Risks facing global businesses in late 2016 are at near-record levels, according to Dun & Bradstreet’s recently released Global Risk Matrix (GRM). D&B is a global supplier of business information and research as well as the world’s leading supplier of business-credit information.
The GRM, which assesses the top 10 risks facing companies that operate across borders, shows that the Global Business Impact (GBI) score for Q4 2016 worsened for a third consecutive quarter. The Q4 figure is the second highest on record and is only just below the all-time high of 283 recorded in Q3 2014. The Q4 2016 number is also well above the long-term average of 254.2. (See chart.)
Risks included in the GRM are broken into three broad categories: political risks, risks associated with China, and risks related to security issues. Out of these risk categories, four are political, three relate to China, and another three deal with security; these combine to equal a total of 10 top risks.
One key political risk reflects D&B’s concern that the lack of detail about President-elect Donald Trump’s policies will curtail US business activity in the short term. A second political risk is related to the reaction of politicians in the UK to push for a “hard” Brexit from the EU that could impact supply chains across Europe.
A third risk is the potential collapse of the Transatlantic Trade and Investment Partnership (TTIP) and Trans-Pacific Partnership (TTP) trade deals and the renegotiation of NAFTA — all of which would seriously undermine growth prospects for cross-border trade and investment. Finally, a fourth political risk is the potential collapse of a migrant-management deal between the EU and Turkey, which would lead to a fresh influx of migrants into Western Europe and threaten both social stability in Europe and local supply chains.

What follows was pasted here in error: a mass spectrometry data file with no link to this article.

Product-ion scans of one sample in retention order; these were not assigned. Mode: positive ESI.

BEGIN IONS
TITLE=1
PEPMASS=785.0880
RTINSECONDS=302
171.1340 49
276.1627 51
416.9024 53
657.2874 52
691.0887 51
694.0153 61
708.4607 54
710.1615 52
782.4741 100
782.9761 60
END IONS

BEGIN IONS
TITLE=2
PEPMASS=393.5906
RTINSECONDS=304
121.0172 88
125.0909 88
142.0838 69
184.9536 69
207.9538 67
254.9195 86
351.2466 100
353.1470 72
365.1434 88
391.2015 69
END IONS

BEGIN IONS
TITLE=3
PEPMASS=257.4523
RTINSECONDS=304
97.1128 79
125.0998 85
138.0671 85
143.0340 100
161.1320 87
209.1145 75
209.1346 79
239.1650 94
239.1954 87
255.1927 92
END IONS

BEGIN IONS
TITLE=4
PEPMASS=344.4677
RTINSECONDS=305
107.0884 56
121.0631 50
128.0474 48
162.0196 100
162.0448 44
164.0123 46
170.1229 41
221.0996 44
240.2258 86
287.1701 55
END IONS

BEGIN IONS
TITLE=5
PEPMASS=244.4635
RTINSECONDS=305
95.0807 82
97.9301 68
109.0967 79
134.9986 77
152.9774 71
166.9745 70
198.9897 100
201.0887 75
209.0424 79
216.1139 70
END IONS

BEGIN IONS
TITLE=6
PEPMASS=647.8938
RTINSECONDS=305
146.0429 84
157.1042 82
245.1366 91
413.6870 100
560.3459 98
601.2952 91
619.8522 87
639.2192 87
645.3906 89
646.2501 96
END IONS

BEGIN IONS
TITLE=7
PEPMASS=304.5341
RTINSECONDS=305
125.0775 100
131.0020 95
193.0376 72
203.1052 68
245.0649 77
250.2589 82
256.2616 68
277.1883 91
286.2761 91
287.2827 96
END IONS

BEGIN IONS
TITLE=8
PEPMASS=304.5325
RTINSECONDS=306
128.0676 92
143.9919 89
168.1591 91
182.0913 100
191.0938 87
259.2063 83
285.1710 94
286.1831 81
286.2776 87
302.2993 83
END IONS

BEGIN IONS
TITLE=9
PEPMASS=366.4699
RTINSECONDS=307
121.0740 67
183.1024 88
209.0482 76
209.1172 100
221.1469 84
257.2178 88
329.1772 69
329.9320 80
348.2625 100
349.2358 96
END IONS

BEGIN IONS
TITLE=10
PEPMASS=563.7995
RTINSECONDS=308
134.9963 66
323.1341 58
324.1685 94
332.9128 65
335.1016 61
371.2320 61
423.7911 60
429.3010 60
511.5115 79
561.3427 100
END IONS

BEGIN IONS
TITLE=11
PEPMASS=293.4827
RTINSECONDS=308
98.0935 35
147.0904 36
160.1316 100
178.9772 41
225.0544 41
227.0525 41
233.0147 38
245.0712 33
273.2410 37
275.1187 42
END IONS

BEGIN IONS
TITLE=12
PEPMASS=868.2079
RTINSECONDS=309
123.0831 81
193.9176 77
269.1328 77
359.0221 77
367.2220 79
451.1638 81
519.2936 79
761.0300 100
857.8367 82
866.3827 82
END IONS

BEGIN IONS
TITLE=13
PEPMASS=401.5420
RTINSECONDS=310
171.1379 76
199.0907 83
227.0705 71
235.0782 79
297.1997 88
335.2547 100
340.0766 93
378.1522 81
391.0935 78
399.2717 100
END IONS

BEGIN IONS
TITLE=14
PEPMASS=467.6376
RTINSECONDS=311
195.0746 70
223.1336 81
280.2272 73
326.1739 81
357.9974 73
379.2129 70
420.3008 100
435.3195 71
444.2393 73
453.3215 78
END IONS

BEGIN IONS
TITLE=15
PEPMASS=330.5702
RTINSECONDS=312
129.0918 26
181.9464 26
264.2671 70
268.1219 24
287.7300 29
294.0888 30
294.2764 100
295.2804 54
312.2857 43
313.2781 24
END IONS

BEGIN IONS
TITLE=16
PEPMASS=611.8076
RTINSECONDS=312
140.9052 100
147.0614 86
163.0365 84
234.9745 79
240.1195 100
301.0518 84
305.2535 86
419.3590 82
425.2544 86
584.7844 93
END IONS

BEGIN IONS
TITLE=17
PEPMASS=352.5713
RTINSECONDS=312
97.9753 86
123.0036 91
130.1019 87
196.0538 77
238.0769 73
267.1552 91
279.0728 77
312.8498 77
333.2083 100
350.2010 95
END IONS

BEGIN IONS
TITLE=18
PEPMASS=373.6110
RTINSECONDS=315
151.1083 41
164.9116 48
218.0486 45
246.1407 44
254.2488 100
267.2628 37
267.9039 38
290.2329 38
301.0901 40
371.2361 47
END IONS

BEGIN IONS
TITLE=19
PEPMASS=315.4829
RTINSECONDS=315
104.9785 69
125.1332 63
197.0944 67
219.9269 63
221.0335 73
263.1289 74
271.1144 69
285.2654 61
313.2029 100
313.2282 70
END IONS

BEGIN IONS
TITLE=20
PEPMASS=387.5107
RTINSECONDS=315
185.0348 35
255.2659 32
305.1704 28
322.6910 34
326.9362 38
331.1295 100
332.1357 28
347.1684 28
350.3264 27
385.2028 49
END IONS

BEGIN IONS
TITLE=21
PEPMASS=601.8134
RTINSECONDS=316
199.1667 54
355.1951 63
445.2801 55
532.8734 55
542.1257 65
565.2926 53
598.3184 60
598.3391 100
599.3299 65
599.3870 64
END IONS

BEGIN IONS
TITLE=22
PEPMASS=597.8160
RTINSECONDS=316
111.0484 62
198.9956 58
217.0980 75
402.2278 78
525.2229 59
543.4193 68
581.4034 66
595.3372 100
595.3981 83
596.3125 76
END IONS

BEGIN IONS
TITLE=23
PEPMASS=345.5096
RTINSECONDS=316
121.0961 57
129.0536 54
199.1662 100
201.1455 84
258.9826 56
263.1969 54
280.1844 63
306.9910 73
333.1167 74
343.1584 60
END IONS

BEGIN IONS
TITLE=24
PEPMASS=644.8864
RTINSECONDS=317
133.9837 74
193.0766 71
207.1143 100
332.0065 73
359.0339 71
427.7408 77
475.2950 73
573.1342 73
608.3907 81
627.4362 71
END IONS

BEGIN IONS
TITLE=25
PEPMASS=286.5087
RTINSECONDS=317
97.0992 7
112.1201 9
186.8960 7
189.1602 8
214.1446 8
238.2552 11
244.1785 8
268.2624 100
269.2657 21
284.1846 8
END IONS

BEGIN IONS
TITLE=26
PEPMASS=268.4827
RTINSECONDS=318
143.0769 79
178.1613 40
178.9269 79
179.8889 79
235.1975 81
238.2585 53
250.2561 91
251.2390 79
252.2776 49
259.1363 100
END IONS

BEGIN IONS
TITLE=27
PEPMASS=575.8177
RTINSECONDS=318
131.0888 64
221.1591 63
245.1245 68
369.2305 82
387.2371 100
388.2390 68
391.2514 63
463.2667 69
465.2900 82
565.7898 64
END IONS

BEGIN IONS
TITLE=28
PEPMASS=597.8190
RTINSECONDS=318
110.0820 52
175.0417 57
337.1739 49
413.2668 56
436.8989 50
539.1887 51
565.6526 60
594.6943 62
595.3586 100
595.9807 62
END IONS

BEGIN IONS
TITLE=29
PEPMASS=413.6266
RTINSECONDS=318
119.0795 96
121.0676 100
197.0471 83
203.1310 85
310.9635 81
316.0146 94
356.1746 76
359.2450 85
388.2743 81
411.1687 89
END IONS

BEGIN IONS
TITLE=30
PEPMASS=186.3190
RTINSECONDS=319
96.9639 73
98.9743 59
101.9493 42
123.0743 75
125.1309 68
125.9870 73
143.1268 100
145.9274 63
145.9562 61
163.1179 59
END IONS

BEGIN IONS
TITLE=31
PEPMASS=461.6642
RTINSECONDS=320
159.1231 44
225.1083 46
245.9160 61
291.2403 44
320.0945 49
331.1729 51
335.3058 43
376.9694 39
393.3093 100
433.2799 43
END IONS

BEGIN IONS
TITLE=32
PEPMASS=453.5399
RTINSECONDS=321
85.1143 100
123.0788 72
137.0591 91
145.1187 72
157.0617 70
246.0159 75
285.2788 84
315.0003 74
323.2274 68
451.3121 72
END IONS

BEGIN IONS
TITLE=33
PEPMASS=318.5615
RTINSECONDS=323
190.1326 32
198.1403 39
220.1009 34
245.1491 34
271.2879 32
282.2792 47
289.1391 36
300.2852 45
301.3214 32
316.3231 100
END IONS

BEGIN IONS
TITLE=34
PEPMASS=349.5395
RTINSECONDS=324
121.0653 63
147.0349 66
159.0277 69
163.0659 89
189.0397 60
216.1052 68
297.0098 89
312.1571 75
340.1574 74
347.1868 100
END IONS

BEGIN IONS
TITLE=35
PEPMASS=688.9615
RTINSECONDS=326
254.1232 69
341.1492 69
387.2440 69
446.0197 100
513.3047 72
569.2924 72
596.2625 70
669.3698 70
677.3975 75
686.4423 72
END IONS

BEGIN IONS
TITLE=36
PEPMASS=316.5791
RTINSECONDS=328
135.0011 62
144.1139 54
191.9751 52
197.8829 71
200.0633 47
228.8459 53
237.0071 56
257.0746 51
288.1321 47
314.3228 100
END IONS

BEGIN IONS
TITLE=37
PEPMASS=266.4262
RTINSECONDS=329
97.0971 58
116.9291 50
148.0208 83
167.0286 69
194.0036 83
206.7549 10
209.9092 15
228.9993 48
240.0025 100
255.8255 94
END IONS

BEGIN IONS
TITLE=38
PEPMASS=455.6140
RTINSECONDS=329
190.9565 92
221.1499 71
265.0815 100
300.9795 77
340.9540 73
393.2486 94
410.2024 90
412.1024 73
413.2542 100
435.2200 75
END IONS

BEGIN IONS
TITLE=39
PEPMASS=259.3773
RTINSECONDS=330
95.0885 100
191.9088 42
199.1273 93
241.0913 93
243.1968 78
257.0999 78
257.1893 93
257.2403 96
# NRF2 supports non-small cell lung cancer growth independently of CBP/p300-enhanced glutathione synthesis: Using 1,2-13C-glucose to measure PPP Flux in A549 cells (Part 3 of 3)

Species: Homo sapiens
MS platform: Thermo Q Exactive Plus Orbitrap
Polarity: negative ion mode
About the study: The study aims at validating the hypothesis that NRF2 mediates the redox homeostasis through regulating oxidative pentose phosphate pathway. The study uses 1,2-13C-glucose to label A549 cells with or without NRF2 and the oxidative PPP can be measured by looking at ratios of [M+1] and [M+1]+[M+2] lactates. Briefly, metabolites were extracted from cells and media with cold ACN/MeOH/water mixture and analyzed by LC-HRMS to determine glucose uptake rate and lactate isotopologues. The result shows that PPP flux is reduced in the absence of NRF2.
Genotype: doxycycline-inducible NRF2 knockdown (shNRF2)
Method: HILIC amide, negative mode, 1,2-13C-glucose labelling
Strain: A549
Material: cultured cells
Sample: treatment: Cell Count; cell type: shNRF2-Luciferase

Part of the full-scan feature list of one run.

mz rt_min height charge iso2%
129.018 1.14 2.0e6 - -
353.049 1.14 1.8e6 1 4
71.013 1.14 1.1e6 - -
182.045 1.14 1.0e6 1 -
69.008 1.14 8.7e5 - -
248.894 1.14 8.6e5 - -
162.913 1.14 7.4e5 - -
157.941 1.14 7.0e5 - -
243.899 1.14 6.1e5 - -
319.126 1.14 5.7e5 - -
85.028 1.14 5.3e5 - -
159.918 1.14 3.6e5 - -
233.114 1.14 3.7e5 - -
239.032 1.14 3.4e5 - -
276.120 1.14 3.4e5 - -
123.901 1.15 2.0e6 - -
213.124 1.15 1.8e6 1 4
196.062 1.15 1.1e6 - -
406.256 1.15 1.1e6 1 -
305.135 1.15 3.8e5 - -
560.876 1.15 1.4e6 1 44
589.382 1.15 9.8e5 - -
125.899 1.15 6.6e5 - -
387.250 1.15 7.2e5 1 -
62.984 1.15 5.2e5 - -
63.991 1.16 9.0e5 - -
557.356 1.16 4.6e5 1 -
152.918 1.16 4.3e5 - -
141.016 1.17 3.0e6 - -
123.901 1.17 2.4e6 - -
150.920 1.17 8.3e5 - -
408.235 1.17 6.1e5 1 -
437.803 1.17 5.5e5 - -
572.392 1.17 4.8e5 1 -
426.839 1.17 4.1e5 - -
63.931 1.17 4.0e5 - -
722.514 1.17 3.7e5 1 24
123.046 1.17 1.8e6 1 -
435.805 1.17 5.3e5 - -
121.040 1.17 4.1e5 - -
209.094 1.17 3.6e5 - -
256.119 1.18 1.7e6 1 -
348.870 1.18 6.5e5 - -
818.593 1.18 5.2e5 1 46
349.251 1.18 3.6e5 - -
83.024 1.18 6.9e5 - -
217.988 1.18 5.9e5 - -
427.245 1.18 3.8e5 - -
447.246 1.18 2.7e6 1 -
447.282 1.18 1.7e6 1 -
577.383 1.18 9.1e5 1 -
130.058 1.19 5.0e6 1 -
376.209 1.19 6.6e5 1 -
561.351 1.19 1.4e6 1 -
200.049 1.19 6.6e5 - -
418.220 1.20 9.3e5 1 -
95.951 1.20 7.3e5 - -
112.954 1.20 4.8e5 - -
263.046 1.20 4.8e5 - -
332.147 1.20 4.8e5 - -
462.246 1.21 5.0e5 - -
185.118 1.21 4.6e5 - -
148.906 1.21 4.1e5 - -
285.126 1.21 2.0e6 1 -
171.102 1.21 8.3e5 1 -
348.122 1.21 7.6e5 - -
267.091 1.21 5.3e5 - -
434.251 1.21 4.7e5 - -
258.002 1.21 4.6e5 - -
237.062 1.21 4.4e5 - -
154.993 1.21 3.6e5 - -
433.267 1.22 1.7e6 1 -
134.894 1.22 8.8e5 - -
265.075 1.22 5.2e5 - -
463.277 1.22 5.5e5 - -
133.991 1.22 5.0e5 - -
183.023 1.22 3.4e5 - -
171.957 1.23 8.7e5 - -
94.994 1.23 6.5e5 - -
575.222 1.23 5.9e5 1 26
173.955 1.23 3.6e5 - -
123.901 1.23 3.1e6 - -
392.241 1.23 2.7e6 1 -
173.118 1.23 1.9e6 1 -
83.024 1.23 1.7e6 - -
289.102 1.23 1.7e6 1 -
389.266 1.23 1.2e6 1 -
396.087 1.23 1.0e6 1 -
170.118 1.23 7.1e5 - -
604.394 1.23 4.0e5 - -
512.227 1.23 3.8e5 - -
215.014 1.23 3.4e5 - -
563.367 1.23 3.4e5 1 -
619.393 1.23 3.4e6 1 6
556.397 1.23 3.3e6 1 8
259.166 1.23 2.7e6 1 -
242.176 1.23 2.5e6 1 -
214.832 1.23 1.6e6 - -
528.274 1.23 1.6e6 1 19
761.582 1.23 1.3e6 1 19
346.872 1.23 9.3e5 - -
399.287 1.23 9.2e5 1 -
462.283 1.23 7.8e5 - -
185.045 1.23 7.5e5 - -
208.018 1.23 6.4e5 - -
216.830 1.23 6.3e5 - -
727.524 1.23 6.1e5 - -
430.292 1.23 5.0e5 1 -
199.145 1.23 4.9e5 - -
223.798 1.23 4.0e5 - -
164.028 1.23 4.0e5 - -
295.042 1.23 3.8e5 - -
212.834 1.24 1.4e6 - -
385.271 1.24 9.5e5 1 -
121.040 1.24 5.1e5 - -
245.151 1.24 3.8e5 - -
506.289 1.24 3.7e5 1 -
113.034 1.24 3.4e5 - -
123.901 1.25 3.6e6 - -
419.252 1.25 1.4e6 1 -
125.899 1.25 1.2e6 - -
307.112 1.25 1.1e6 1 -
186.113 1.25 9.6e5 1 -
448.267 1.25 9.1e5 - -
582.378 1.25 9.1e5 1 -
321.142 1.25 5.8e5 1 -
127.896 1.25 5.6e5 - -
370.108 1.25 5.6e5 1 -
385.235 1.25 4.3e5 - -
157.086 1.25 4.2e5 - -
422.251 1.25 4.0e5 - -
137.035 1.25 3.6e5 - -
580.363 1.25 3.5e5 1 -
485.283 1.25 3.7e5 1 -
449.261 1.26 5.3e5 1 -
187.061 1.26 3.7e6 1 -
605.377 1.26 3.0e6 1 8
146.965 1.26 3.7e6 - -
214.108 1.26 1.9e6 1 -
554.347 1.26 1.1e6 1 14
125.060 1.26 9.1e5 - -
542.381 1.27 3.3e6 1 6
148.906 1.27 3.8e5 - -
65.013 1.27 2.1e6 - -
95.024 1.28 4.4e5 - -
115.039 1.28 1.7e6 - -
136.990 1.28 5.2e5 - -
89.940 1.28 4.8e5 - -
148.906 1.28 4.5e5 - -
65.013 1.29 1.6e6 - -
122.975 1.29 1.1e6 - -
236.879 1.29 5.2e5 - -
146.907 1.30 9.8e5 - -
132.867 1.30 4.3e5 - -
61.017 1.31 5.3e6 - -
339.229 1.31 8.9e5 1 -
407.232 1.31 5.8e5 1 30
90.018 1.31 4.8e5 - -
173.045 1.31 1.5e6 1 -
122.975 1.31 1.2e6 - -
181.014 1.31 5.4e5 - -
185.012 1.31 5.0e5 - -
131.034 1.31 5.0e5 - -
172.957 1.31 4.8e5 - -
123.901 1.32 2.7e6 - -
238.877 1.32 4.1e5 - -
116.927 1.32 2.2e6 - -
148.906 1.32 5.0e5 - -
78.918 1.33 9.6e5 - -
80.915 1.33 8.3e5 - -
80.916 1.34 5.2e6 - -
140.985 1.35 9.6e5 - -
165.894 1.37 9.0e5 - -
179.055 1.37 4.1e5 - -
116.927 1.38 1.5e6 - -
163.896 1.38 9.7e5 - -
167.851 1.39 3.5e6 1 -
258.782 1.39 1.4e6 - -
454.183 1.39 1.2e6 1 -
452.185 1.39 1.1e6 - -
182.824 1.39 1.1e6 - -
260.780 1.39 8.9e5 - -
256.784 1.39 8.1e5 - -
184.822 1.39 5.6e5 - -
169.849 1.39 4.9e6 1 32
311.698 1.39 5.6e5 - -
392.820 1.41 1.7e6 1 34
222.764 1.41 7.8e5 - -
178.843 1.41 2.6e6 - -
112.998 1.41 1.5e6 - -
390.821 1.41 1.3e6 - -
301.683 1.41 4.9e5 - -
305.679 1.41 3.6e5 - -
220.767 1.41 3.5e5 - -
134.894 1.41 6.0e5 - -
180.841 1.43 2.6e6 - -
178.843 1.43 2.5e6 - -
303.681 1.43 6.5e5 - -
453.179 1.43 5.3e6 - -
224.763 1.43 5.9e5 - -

In relation to China, D&B is concerned with the threat of possible bad-debt default contagion in China, which could trigger state rescues and emergency capital issues — particularly for mid-tier banks. Second is the risk that a default contagion could slow China’s real GDP growth to below 5%, which would seriously affect the growth prospects for many emerging markets. In addition, capital flight could force China’s yuan to weaken past the psychologically important 7 yuan:$1 point, triggering a wave of currency selling in Asia and other key emerging markets.
Regarding security, D&B’s biggest concern is that the world’s rapidly growing cyber-dependence and connectivity could lead to increasingly frequent and more damaging cyberattacks, with ramifications for businesses. Another key security concern is whether the continued military success against the Islamic State in Iraq, Syria, and Libya will result in more high-profile attacks in the Middle East and Europe to offset ISIS’s setbacks.
In addition, widespread public discontent in Latin America in response to the collapsing regional economy could lead to a sharp rise in violent antigovernment protests that could disrupt the rule of law and further impair the already weak business environment.
Note: The top 10 risks in the GRM combine D&B’s assessment of (1) the magnitude of the event’s probable effect on the global business operating environment, on a scale of 1 to 5 (where 1 is the smallest impact and 5 is the largest), and (2) the likelihood of the event happening (1 to 100). This creates the GBI for each of the top 10 risks; the 10 GBIs are then added together to provide the overall level of risk for a particular quarter. The GBI highlights the level of risk for companies doing cross-border business in a complex and globalized world.
Dr. Warwick Knowles is the Deputy Chief Economist on D&B’s Global Data, Insight & Analytics team. Based in Marlow, UK, he covers global issues and the Middle East and North Africa for D&B Macro Market/Country Insight Products. Previously he taught Middle East politics and political economy for almost a decade at both Newcastle and Durham Universities and has published widely on regional issues and the hydrocarbon sector.